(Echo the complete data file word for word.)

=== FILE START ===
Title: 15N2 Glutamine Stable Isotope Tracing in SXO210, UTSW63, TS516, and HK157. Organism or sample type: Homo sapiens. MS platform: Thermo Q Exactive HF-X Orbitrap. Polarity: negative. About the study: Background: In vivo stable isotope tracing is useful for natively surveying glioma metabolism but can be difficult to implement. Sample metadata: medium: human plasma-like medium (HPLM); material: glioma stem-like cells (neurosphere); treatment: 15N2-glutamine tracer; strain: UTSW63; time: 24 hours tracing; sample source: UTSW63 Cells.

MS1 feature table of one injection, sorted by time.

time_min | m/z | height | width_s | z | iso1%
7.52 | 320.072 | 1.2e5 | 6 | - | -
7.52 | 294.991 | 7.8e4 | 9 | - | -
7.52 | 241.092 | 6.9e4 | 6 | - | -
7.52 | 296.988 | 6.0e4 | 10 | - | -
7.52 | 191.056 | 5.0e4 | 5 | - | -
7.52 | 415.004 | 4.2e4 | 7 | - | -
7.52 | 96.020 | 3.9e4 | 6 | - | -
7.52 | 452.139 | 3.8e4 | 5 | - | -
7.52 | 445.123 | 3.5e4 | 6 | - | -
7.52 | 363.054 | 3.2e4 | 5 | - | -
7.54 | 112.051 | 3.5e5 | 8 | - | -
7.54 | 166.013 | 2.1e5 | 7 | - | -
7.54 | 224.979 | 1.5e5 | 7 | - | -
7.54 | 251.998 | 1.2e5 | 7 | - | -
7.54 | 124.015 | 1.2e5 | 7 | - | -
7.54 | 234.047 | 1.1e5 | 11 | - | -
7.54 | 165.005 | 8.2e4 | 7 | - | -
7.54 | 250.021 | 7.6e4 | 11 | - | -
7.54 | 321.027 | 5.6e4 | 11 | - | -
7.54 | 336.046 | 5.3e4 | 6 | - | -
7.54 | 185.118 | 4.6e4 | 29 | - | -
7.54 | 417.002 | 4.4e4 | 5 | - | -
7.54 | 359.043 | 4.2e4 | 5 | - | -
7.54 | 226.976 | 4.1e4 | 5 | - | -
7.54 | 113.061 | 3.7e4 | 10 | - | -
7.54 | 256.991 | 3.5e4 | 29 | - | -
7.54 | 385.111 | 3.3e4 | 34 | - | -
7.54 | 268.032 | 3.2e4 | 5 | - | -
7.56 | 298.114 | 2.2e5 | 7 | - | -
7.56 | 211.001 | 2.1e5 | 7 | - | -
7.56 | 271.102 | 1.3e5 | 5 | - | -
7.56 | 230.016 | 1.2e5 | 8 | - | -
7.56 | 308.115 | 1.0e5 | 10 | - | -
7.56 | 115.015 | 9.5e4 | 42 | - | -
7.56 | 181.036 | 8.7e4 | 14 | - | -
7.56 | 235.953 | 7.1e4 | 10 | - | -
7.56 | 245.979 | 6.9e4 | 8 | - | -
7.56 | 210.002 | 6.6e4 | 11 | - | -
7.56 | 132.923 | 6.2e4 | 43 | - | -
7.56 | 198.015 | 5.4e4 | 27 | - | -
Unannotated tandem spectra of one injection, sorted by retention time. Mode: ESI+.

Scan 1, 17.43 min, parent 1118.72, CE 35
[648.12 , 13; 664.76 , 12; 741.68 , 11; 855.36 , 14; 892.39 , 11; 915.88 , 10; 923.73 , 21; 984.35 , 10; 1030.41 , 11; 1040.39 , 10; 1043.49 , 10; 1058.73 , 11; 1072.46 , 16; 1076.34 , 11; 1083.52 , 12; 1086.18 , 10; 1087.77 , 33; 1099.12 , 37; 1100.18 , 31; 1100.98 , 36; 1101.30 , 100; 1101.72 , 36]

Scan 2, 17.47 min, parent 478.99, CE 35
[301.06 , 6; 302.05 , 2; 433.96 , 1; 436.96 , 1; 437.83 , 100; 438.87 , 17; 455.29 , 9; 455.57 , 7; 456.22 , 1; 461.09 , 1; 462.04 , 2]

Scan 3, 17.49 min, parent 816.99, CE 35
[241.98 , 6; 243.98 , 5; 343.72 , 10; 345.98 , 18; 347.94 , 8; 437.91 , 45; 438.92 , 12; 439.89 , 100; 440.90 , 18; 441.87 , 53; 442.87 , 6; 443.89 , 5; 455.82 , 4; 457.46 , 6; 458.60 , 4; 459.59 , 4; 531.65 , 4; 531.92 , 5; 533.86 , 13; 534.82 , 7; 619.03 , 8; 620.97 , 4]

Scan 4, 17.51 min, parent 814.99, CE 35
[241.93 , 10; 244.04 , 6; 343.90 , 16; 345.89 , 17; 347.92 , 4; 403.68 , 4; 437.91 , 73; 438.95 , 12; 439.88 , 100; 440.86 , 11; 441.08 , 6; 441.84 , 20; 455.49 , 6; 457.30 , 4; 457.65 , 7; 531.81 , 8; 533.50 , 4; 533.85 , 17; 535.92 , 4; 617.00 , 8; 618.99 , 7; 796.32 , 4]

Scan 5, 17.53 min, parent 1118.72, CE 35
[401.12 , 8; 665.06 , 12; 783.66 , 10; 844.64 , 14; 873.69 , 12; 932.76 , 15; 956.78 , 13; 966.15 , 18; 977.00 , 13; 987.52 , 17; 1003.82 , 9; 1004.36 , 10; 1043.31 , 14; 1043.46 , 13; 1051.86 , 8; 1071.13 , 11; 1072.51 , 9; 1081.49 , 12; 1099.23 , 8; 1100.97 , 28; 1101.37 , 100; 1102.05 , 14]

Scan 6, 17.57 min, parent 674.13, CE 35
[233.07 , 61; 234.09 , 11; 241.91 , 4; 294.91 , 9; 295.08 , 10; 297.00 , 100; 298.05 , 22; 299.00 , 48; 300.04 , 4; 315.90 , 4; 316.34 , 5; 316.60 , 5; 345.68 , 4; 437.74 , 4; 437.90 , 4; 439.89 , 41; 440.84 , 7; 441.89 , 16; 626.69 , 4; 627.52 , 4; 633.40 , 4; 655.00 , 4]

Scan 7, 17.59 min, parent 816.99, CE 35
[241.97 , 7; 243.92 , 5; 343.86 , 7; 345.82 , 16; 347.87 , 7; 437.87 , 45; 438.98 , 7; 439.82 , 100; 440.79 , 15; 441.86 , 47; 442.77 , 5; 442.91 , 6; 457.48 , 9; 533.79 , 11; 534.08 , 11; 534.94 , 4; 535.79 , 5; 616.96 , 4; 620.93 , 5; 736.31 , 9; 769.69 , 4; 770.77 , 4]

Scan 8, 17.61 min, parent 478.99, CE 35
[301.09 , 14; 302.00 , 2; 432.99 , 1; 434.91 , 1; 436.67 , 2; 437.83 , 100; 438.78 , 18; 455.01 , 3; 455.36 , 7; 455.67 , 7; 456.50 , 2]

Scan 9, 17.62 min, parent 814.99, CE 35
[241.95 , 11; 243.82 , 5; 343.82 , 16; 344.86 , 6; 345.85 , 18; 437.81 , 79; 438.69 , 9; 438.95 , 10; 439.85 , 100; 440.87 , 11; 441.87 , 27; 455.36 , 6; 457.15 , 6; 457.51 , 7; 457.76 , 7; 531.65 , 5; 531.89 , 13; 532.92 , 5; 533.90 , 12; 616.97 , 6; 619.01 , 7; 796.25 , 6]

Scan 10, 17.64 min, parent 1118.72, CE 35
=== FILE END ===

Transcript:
Title: 15N2 Glutamine Stable Isotope Tracing in SXO210, UTSW63, TS516, and HK157. Organism or sample type: Homo sapiens. MS platform: Thermo Q Exactive HF-X Orbitrap. Polarity: negative. About the study: Background: In vivo stable isotope tracing is useful for natively surveying glioma metabolism but can be difficult to implement. Sample metadata: medium: human plasma-like medium (HPLM); material: glioma stem-like cells (neurosphere); treatment: 15N2-glutamine tracer; strain: UTSW63; time: 24 hours tracing; sample source: UTSW63 Cells.

MS1 feature table of one injection, sorted by time.

time_min | m/z | height | width_s | z | iso1%
7.52 | 320.072 | 1.2e5 | 6 | - | -
7.52 | 294.991 | 7.8e4 | 9 | - | -
7.52 | 241.092 | 6.9e4 | 6 | - | -
7.52 | 296.988 | 6.0e4 | 10 | - | -
7.52 | 191.056 | 5.0e4 | 5 | - | -
7.52 | 415.004 | 4.2e4 | 7 | - | -
7.52 | 96.020 | 3.9e4 | 6 | - | -
7.52 | 452.139 | 3.8e4 | 5 | - | -
7.52 | 445.123 | 3.5e4 | 6 | - | -
7.52 | 363.054 | 3.2e4 | 5 | - | -
7.54 | 112.051 | 3.5e5 | 8 | - | -
7.54 | 166.013 | 2.1e5 | 7 | - | -
7.54 | 224.979 | 1.5e5 | 7 | - | -
7.54 | 251.998 | 1.2e5 | 7 | - | -
7.54 | 124.015 | 1.2e5 | 7 | - | -
7.54 | 234.047 | 1.1e5 | 11 | - | -
7.54 | 165.005 | 8.2e4 | 7 | - | -
7.54 | 250.021 | 7.6e4 | 11 | - | -
7.54 | 321.027 | 5.6e4 | 11 | - | -
7.54 | 336.046 | 5.3e4 | 6 | - | -
7.54 | 185.118 | 4.6e4 | 29 | - | -
7.54 | 417.002 | 4.4e4 | 5 | - | -
7.54 | 359.043 | 4.2e4 | 5 | - | -
7.54 | 226.976 | 4.1e4 | 5 | - | -
7.54 | 113.061 | 3.7e4 | 10 | - | -
7.54 | 256.991 | 3.5e4 | 29 | - | -
7.54 | 385.111 | 3.3e4 | 34 | - | -
7.54 | 268.032 | 3.2e4 | 5 | - | -
7.56 | 298.114 | 2.2e5 | 7 | - | -
7.56 | 211.001 | 2.1e5 | 7 | - | -
7.56 | 271.102 | 1.3e5 | 5 | - | -
7.56 | 230.016 | 1.2e5 | 8 | - | -
7.56 | 308.115 | 1.0e5 | 10 | - | -
7.56 | 115.015 | 9.5e4 | 42 | - | -
7.56 | 181.036 | 8.7e4 | 14 | - | -
7.56 | 235.953 | 7.1e4 | 10 | - | -
7.56 | 245.979 | 6.9e4 | 8 | - | -
7.56 | 210.002 | 6.6e4 | 11 | - | -
7.56 | 132.923 | 6.2e4 | 43 | - | -
7.56 | 198.015 | 5.4e4 | 27 | - | -
Unannotated tandem spectra of one injection, sorted by retention time. Mode: ESI+.

Scan 1, 17.43 min, parent 1118.72, CE 35
[648.12 , 13; 664.76 , 12; 741.68 , 11; 855.36 , 14; 892.39 , 11; 915.88 , 10; 923.73 , 21; 984.35 , 10; 1030.41 , 11; 1040.39 , 10; 1043.49 , 10; 1058.73 , 11; 1072.46 , 16; 1076.34 , 11; 1083.52 , 12; 1086.18 , 10; 1087.77 , 33; 1099.12 , 37; 1100.18 , 31; 1100.98 , 36; 1101.30 , 100; 1101.72 , 36]

Scan 2, 17.47 min, parent 478.99, CE 35
[301.06 , 6; 302.05 , 2; 433.96 , 1; 436.96 , 1; 437.83 , 100; 438.87 , 17; 455.29 , 9; 455.57 , 7; 456.22 , 1; 461.09 , 1; 462.04 , 2]

Scan 3, 17.49 min, parent 816.99, CE 35
[241.98 , 6; 243.98 , 5; 343.72 , 10; 345.98 , 18; 347.94 , 8; 437.91 , 45; 438.92 , 12; 439.89 , 100; 440.90 , 18; 441.87 , 53; 442.87 , 6; 443.89 , 5; 455.82 , 4; 457.46 , 6; 458.60 , 4; 459.59 , 4; 531.65 , 4; 531.92 , 5; 533.86 , 13; 534.82 , 7; 619.03 , 8; 620.97 , 4]

Scan 4, 17.51 min, parent 814.99, CE 35
[241.93 , 10; 244.04 , 6; 343.90 , 16; 345.89 , 17; 347.92 , 4; 403.68 , 4; 437.91 , 73; 438.95 , 12; 439.88 , 100; 440.86 , 11; 441.08 , 6; 441.84 , 20; 455.49 , 6; 457.30 , 4; 457.65 , 7; 531.81 , 8; 533.50 , 4; 533.85 , 17; 535.92 , 4; 617.00 , 8; 618.99 , 7; 796.32 , 4]

Scan 5, 17.53 min, parent 1118.72, CE 35
[401.12 , 8; 665.06 , 12; 783.66 , 10; 844.64 , 14; 873.69 , 12; 932.76 , 15; 956.78 , 13; 966.15 , 18; 977.00 , 13; 987.52 , 17; 1003.82 , 9; 1004.36 , 10; 1043.31 , 14; 1043.46 , 13; 1051.86 , 8; 1071.13 , 11; 1072.51 , 9; 1081.49 , 12; 1099.23 , 8; 1100.97 , 28; 1101.37 , 100; 1102.05 , 14]

Scan 6, 17.57 min, parent 674.13, CE 35
[233.07 , 61; 234.09 , 11; 241.91 , 4; 294.91 , 9; 295.08 , 10; 297.00 , 100; 298.05 , 22; 299.00 , 48; 300.04 , 4; 315.90 , 4; 316.34 , 5; 316.60 , 5; 345.68 , 4; 437.74 , 4; 437.90 , 4; 439.89 , 41; 440.84 , 7; 441.89 , 16; 626.69 , 4; 627.52 , 4; 633.40 , 4; 655.00 , 4]

Scan 7, 17.59 min, parent 816.99, CE 35
[241.97 , 7; 243.92 , 5; 343.86 , 7; 345.82 , 16; 347.87 , 7; 437.87 , 45; 438.98 , 7; 439.82 , 100; 440.79 , 15; 441.86 , 47; 442.77 , 5; 442.91 , 6; 457.48 , 9; 533.79 , 11; 534.08 , 11; 534.94 , 4; 535.79 , 5; 616.96 , 4; 620.93 , 5; 736.31 , 9; 769.69 , 4; 770.77 , 4]

Scan 8, 17.61 min, parent 478.99, CE 35
[301.09 , 14; 302.00 , 2; 432.99 , 1; 434.91 , 1; 436.67 , 2; 437.83 , 100; 438.78 , 18; 455.01 , 3; 455.36 , 7; 455.67 , 7; 456.50 , 2]

Scan 9, 17.62 min, parent 814.99, CE 35
[241.95 , 11; 243.82 , 5; 343.82 , 16; 344.86 , 6; 345.85 , 18; 437.81 , 79; 438.69 , 9; 438.95 , 10; 439.85 , 100; 440.87 , 11; 441.87 , 27; 455.36 , 6; 457.15 , 6; 457.51 , 7; 457.76 , 7; 531.65 , 5; 531.89 , 13; 532.92 , 5; 533.90 , 12; 616.97 , 6; 619.01 , 7; 796.25 , 6]

Scan 10, 17.64 min, parent 1118.72, CE 35